Uzbekistan Promises Wealth, Delivers Chickens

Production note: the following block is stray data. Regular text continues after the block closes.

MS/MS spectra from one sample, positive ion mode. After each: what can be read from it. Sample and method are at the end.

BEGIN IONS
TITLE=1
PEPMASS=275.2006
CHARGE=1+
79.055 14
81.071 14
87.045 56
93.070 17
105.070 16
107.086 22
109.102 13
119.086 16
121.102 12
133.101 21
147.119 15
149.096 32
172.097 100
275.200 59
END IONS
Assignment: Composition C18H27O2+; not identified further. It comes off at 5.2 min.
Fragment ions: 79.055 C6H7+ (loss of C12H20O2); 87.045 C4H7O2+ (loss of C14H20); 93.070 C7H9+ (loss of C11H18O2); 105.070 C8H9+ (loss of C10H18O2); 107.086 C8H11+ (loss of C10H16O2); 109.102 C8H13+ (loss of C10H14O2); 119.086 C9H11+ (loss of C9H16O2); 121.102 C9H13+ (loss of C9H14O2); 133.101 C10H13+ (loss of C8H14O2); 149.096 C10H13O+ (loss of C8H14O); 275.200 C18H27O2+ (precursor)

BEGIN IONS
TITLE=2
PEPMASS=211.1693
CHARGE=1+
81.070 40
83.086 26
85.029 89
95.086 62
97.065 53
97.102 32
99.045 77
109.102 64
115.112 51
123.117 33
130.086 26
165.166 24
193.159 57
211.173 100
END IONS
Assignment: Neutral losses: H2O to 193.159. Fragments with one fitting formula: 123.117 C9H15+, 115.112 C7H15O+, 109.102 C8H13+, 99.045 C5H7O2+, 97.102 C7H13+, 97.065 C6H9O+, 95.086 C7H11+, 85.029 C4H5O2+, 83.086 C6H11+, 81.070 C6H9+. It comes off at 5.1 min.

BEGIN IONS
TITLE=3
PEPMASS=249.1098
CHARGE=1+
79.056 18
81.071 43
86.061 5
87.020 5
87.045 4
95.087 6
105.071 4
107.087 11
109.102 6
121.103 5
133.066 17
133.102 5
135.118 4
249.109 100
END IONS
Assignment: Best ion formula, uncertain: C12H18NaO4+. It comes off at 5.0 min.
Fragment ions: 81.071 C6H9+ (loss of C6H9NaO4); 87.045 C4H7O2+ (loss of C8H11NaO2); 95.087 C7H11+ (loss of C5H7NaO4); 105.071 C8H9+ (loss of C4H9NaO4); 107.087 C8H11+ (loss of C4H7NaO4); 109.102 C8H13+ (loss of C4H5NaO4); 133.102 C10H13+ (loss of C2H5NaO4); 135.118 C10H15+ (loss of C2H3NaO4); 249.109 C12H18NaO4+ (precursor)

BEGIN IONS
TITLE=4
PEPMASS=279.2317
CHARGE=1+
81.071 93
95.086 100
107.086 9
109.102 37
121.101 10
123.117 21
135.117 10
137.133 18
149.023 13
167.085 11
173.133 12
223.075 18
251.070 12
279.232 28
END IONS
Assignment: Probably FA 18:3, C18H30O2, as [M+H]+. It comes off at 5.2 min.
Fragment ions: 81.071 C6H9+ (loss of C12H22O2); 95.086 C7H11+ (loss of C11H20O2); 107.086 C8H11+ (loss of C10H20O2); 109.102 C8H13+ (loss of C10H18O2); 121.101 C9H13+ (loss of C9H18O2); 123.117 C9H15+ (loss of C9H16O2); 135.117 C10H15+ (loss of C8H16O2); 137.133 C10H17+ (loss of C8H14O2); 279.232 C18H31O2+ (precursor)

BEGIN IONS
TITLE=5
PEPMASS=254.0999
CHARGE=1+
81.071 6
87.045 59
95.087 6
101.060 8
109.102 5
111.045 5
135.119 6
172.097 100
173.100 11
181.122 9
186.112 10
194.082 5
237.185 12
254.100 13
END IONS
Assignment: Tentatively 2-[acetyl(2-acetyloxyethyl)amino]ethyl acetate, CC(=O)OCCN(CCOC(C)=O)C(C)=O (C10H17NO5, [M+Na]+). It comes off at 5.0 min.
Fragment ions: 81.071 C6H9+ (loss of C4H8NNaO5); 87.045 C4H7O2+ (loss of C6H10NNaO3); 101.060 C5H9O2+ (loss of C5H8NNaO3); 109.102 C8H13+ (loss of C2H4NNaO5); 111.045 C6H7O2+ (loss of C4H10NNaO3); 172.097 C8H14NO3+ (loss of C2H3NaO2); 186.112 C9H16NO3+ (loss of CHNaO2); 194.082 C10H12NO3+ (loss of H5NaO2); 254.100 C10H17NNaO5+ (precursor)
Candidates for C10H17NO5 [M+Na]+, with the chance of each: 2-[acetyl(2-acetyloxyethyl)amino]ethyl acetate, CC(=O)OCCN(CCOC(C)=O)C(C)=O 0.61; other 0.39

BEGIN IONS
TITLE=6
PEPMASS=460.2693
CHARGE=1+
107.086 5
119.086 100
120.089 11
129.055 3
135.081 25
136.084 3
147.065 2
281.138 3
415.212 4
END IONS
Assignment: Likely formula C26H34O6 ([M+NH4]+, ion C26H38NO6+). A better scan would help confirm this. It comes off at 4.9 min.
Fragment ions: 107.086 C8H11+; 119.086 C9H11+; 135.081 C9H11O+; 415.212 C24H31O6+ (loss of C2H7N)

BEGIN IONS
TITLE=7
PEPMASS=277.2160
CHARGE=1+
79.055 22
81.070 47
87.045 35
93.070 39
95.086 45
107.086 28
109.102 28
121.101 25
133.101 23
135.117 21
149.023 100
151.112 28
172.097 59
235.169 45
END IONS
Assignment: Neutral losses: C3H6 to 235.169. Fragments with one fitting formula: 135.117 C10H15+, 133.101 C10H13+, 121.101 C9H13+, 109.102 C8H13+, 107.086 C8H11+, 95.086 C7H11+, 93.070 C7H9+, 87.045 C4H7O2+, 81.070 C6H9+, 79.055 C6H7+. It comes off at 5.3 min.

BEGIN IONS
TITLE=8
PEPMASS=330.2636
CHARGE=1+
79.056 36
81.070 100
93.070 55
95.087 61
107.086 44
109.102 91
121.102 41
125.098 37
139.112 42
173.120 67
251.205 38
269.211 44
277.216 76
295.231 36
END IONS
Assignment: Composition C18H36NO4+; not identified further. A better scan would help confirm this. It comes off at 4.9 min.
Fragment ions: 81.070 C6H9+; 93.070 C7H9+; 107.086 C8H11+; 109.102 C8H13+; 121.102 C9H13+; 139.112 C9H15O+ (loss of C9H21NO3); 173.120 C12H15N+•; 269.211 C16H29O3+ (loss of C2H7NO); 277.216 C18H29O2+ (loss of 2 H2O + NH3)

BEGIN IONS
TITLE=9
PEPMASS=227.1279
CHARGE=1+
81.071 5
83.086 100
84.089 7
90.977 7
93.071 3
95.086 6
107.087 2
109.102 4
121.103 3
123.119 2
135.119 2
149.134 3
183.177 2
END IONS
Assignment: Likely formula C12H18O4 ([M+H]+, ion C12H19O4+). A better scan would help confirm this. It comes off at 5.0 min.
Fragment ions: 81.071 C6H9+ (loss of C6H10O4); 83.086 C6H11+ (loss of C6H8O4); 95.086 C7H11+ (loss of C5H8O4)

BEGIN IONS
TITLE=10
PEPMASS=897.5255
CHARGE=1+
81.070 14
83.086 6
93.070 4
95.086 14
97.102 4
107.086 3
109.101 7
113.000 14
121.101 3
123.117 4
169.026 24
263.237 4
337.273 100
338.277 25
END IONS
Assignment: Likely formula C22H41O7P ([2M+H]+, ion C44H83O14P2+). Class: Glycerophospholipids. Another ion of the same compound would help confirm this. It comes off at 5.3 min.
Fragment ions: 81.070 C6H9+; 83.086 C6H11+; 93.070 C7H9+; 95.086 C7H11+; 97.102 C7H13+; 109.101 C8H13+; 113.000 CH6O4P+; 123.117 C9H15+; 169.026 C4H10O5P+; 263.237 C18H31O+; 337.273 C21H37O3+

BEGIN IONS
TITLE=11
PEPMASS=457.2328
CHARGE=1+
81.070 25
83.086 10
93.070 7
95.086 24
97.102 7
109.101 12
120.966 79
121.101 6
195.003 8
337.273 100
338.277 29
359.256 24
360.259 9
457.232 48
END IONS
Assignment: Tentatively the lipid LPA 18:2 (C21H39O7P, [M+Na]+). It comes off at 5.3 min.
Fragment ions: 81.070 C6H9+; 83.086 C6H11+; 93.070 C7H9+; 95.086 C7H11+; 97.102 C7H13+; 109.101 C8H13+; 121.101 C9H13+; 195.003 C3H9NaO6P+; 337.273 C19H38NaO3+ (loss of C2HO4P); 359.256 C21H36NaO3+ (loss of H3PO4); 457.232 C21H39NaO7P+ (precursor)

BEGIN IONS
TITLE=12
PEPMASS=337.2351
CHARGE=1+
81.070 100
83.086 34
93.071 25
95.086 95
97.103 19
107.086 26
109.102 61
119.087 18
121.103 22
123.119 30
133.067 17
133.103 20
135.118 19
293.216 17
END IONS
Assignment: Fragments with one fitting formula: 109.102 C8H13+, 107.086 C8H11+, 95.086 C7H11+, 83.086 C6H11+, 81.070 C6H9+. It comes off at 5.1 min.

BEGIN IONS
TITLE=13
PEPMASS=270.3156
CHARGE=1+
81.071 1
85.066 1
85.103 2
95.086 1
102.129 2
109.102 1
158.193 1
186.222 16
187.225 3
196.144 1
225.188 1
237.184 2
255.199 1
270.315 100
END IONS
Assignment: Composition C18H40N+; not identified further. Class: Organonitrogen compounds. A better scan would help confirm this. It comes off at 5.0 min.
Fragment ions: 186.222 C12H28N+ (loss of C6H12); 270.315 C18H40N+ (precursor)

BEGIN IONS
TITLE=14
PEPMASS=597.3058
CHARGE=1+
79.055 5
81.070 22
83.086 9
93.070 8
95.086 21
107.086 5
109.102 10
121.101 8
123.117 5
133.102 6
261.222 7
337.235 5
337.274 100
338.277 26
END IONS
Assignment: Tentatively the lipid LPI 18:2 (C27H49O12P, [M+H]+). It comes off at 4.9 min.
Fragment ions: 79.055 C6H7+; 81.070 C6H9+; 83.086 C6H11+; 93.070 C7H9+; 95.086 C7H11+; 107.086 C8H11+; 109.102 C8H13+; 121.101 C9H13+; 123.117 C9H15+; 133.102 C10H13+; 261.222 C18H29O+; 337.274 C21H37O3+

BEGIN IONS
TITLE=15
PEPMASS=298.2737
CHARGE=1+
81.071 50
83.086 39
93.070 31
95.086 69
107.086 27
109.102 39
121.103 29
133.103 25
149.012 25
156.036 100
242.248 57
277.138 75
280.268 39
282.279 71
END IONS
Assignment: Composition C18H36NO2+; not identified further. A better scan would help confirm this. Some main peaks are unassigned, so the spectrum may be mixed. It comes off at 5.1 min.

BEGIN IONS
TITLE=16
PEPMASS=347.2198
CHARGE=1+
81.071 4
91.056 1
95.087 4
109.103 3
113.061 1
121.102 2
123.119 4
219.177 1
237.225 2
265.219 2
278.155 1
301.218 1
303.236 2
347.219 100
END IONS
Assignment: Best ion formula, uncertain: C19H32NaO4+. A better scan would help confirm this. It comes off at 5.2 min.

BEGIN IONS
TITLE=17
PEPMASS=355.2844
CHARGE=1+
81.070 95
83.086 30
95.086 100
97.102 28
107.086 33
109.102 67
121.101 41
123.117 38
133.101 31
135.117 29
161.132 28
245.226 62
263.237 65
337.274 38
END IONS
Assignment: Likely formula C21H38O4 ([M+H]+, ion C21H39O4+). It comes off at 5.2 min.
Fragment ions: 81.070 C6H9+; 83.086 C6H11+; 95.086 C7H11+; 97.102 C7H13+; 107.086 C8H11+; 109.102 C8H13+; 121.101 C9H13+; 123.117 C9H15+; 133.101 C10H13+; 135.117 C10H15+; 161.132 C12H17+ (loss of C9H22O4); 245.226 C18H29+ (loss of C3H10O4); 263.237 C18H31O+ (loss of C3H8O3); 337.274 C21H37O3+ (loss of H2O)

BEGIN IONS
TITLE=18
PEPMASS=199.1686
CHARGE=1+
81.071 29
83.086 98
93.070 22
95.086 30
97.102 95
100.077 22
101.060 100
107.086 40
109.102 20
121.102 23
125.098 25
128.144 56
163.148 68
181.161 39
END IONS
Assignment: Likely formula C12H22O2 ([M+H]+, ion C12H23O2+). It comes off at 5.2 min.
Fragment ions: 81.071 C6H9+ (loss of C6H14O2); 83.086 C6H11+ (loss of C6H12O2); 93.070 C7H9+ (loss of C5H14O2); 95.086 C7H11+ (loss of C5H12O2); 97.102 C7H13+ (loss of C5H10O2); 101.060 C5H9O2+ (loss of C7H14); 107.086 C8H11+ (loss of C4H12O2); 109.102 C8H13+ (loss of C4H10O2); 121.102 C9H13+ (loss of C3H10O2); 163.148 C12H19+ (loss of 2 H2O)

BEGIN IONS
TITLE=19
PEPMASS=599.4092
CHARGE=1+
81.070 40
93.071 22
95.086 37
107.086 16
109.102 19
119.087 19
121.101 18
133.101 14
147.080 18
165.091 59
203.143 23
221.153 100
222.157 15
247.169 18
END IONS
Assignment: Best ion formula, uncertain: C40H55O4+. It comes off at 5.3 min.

Uzbek President Islam Karimov hopes to lure big spenders to Tashkent with promises of fixed tax rates and less bureaucracy. But while he hatches plans to spend big in the capital, authorities in rural areas are taking farcical steps to shore up their failing economies. Karimov signed a decree on April 10 allowing foreign companies that spend over $5 million to have their tax rate fixed at the time of investment for ten years, and not be subject to Uzbekistan’s unpredictable legislative process. The president’s decree also warns local powerbrokers and police officers to lower bureaucratic hurdles, which have scared off foreign companies in the past. Maybe the measures will help soften Uzbekistan’s image after a series of scandals, allegedly orchestrated by foreign-owned companies’ Uzbek partners, forced some big investors to liquidate their assets, which were quickly bought for cheap by the government. “The central thrust of the plan to draw foreign companies appears based on making conditions more predictable,” the Associated Press said of the decree. Tashkent has recently lured in one name-brand company, Hyatt International. Hyatt will lend its name to a five-star, $113 million hotel being built in the capital as a joint project between the Tashkent municipality (which has pledged $71 million) and the Fund for the Reconstruction and Development of Uzbekistan ($42 million), Regnum reports. The 249-room hotel is part of a $140 million government plan to attract tourists to the oft-forgotten Central Asian capital. (It’s unclear if authorities will address the country’s famous visa hurdles as part of the plan.)Tashkent likes to boast it managed to turn the global economic crisis into a period of impressive expansion. Official figures claim growth reached 8 percent in 2010 (though inflation rose to 12 percent the same year), according to figures cited by the AP.Reports from the ground, however, contradict the government’s rosy figures. Radio Free Europe reported on April 10 that doctors and teachers in the eastern Bukhara region are being paid in baby Serbian chickens—10 chicks each for public sector workers. While the government says the plan is voluntary and will help increase domestic production of eggs and poultry, some residents told RFE/RL they had received the chicks against their will. Average salaries for government employees outside Tashkent are about $100 a month.Frequent reports in recent months have also highlighted gas shortages in the gas-rich country. Some villages have been disconnected from natural gas as the government exports the blue fuel in exchange for hard currency. Local authorities claim the disconnections are due to residents’ failure to pay their bills, and sometimes cite dwindling resources, even though the country has reserves of well over 1 trillion cubic meters. So while Karimov promises foreign businessmen luxury and wealth, he seems to have no such plan for the Uzbek people.